Listening to voices from multiple sources: A qualitative text analysis of the emotional experiences of women living with breast cancer in China

Li, C, Ure, CM ORCID:, Zheng, W, Zheng, C, Liu, J, Zhou, C, Jian, B, Sun, L, Li, W, Xie, L, Mai, Y, Zhao, H, Liu, Y, Lai, J, Fu, J and Wu, Y 2023, 'Listening to voices from multiple sources: A qualitative text analysis of the emotional experiences of women living with breast cancer in China' , Frontiers in Public Health, 11 .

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Background: Receiving a breast cancer diagnosis and treatment is both a physical and emotional journey. Previous studies using single-source data have revealed common and culture-specific emotional experiences of patients living with breast cancer. However, few studies have combined such data from multiple sources. Thus, using a variety of data sources, the current study sought to explore the emotional experiences of women in China newly diagnosed, post-operative, or undergoing chemotherapy. We posited that even though women living with breast cancer in China have multiple channels through which they can express these emotional experiences, little variance would be found in their emotional expressivity and the themes they want to express due to cultural inhibitions. Methods: Text data from female patients newly diagnosed, post-operative, or undergoing chemotherapy were collected between June 2021 and January 2022 via a Python web crawler, semi-structured interviews, and an expressive writing intervention. Data were transcribed and subjected to thematic analysis. Reporting followed the consolidated criteria for reporting qualitative studies (COREQ) guidelines. Results: Analyses were based on 5,675 Weibo posts and comments published by 448 posters and 1,842 commenters, transcription texts from 17 semi-structured interviews, and 150 expressive writing texts. From this total collection of 461,348 Chinese characters, three major themes emerged: (i) conflicting emotions after diagnosis; (ii) long-term suffering and treatment concerns; and (iii) benefit finding and cognitive reappraisal. Conclusions: Despite gathering information from various sources, we found that distress from body-image disturbances, gender role loss and conflict, and changes in sexuality and fertility, were consistent among this sample of female Chinese patients with breast cancer. However, when women engaged actively in benefit finding and cognitive reappraisal with strong social support, patients were able to find ways to adapt and reported post-traumatic growth. Strong social support was an important facilitator in this growth. These study findings emphasize that healthcare professionals ought to increase cultural sensitivity, provide multiple channels to encourage patients to express their emotions, and incorporate screening for patients' emotional distress at all diagnostic and treatment phases as part of routine nursing care.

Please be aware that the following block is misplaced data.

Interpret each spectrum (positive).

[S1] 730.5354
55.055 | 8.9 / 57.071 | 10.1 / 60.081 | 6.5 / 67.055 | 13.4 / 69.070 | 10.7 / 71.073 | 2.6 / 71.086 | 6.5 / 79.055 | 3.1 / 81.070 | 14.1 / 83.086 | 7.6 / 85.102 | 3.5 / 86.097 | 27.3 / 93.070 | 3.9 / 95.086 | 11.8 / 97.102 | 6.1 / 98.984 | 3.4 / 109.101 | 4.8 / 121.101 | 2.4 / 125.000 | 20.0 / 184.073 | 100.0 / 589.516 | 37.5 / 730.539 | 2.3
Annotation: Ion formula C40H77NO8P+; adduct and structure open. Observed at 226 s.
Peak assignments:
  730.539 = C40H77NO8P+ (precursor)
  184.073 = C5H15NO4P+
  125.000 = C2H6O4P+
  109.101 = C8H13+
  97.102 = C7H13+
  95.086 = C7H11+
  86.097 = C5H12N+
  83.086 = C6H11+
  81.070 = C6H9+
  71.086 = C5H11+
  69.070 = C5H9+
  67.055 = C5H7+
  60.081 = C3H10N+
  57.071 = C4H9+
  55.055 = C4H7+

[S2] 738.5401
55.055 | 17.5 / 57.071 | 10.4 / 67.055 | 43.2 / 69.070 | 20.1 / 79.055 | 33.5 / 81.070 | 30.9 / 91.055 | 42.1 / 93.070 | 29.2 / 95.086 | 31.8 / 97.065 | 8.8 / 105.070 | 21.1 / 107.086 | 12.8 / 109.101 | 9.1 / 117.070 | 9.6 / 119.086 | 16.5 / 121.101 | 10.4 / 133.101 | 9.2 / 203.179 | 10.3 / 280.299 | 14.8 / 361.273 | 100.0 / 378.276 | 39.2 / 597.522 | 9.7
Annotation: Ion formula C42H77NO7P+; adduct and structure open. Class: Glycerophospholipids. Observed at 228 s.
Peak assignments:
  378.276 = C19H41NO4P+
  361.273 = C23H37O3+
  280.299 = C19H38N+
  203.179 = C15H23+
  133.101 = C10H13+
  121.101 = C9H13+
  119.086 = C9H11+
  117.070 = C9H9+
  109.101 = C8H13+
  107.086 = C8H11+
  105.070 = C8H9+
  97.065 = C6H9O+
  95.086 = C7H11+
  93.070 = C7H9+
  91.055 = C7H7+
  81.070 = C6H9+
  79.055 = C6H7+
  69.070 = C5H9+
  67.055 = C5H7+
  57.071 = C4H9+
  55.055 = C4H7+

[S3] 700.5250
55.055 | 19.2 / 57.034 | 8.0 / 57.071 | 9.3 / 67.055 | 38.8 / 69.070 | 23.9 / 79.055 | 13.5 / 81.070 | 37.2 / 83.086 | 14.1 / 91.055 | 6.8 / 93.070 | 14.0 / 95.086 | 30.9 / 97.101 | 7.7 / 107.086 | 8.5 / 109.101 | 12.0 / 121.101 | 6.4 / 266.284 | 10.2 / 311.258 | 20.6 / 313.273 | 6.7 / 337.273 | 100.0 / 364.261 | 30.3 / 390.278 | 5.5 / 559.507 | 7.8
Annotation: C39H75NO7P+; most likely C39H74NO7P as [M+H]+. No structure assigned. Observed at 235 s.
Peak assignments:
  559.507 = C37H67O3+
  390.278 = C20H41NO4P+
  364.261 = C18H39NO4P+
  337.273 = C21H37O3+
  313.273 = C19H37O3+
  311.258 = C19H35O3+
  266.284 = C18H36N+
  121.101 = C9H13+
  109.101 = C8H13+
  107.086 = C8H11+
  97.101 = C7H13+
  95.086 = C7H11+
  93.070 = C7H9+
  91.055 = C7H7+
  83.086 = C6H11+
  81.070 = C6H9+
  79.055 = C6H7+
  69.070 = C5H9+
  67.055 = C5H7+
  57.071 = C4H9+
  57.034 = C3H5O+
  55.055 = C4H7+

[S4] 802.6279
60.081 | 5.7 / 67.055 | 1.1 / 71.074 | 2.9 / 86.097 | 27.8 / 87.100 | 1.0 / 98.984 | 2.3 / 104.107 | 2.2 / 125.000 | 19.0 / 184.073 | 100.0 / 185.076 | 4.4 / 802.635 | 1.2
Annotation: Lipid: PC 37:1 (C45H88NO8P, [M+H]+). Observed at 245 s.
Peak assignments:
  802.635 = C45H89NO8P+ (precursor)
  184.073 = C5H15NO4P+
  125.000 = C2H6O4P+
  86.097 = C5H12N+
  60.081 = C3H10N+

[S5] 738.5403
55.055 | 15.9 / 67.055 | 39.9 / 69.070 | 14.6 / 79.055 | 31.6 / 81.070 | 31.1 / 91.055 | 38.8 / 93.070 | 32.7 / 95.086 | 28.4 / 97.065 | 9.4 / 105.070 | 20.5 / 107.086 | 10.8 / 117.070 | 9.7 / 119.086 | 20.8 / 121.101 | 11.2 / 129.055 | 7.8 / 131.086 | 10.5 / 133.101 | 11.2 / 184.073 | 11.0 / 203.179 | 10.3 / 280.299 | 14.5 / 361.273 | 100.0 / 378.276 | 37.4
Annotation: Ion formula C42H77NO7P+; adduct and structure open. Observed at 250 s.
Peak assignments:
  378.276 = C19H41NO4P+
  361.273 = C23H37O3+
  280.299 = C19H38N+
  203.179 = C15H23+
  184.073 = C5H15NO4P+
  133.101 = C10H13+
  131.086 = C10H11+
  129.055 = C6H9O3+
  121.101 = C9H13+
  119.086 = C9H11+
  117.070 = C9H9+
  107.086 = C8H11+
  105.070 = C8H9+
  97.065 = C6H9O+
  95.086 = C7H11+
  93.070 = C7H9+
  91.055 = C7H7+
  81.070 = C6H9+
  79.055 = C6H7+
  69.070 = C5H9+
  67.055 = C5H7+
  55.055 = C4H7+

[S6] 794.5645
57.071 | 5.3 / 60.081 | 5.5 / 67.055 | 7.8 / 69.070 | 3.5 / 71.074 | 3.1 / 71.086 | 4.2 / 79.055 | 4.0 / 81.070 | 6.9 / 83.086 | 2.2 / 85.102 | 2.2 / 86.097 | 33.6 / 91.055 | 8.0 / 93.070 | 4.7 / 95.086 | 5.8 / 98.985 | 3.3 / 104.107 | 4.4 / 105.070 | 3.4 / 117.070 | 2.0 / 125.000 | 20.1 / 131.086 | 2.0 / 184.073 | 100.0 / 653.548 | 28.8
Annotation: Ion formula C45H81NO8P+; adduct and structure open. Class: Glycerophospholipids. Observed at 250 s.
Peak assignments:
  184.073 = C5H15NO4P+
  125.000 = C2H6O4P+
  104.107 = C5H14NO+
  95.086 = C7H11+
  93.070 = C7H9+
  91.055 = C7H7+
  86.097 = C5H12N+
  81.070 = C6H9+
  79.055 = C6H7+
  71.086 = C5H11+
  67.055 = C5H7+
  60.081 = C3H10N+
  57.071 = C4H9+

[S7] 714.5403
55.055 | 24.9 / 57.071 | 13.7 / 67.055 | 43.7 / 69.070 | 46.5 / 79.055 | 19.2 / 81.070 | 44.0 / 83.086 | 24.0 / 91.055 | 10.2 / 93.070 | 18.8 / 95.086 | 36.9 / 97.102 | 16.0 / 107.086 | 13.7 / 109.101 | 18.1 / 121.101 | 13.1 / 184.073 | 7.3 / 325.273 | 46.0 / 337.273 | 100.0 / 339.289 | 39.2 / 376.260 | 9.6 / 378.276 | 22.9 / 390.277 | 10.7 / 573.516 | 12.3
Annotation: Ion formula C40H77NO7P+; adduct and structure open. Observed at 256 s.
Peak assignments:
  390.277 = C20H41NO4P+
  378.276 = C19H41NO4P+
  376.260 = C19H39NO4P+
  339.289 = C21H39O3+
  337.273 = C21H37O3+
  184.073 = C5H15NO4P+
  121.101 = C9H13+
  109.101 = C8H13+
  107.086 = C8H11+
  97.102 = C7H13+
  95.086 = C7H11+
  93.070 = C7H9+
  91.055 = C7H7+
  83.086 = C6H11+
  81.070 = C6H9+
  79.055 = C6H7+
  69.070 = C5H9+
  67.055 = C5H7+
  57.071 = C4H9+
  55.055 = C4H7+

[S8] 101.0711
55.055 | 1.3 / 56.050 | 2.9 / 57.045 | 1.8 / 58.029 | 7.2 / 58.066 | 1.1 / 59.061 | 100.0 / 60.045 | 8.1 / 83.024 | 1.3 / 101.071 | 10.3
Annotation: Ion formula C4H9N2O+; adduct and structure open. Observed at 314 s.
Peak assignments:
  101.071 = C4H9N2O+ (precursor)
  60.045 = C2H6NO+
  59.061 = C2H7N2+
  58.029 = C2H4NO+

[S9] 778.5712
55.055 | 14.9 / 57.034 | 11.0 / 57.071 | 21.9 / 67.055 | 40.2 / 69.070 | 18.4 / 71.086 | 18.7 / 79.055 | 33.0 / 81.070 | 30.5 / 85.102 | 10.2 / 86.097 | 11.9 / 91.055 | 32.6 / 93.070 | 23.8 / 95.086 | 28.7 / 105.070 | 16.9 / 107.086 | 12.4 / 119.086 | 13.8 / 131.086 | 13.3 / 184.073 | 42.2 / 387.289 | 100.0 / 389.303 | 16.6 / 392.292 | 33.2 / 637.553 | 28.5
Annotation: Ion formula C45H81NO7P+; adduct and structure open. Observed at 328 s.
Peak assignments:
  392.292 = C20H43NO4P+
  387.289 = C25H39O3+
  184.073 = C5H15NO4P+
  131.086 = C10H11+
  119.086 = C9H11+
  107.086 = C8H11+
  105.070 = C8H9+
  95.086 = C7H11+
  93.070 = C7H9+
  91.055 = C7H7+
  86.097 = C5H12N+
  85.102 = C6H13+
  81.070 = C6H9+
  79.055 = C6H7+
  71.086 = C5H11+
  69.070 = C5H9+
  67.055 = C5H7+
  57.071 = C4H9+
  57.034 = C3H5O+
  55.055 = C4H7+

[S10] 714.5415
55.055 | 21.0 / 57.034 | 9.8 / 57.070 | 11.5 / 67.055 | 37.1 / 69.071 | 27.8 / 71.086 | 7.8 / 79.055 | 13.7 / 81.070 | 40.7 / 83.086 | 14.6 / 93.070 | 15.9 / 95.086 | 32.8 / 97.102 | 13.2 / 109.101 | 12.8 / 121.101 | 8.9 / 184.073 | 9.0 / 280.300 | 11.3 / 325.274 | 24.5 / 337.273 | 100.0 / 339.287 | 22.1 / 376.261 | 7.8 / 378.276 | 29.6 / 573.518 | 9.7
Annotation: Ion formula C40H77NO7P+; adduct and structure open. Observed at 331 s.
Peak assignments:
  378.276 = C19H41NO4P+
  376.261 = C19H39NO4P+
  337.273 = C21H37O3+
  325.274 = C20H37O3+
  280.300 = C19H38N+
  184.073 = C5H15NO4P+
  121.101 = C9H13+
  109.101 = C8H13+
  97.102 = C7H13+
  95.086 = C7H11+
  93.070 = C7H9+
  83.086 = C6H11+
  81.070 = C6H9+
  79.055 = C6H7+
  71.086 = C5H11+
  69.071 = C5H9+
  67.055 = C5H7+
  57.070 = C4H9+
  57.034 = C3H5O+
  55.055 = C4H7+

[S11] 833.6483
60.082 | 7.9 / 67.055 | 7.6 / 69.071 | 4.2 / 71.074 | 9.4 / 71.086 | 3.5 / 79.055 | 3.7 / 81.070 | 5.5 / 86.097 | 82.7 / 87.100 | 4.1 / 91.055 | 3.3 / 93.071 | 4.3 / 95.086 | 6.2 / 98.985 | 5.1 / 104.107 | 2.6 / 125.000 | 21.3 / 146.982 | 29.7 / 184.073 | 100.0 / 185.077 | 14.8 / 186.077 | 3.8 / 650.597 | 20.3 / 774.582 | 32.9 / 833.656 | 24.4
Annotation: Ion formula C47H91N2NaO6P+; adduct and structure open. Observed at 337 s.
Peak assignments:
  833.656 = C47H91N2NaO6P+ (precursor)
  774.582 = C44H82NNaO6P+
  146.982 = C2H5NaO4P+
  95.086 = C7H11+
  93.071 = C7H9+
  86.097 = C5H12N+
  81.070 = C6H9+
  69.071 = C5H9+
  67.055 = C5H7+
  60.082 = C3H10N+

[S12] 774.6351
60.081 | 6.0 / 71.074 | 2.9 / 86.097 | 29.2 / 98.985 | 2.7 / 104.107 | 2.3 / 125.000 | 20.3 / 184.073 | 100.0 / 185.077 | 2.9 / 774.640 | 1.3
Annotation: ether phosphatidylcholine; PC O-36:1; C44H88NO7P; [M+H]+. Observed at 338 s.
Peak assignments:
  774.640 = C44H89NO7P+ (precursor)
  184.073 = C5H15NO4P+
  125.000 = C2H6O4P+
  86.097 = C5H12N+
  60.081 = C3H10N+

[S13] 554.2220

Item Type: Article
Schools: Schools > School of Health and Society
Journal or Publication Title: Frontiers in Public Health
Publisher: Frontiers Media
ISSN: 2296-2565
Funders: Guangdong Basic and Applied Basic Research Foundation (No. 2020A1515110894).
Depositing User: CM Ure
Date Deposited: 06 Feb 2023 13:32
Last Modified: 06 Feb 2023 13:45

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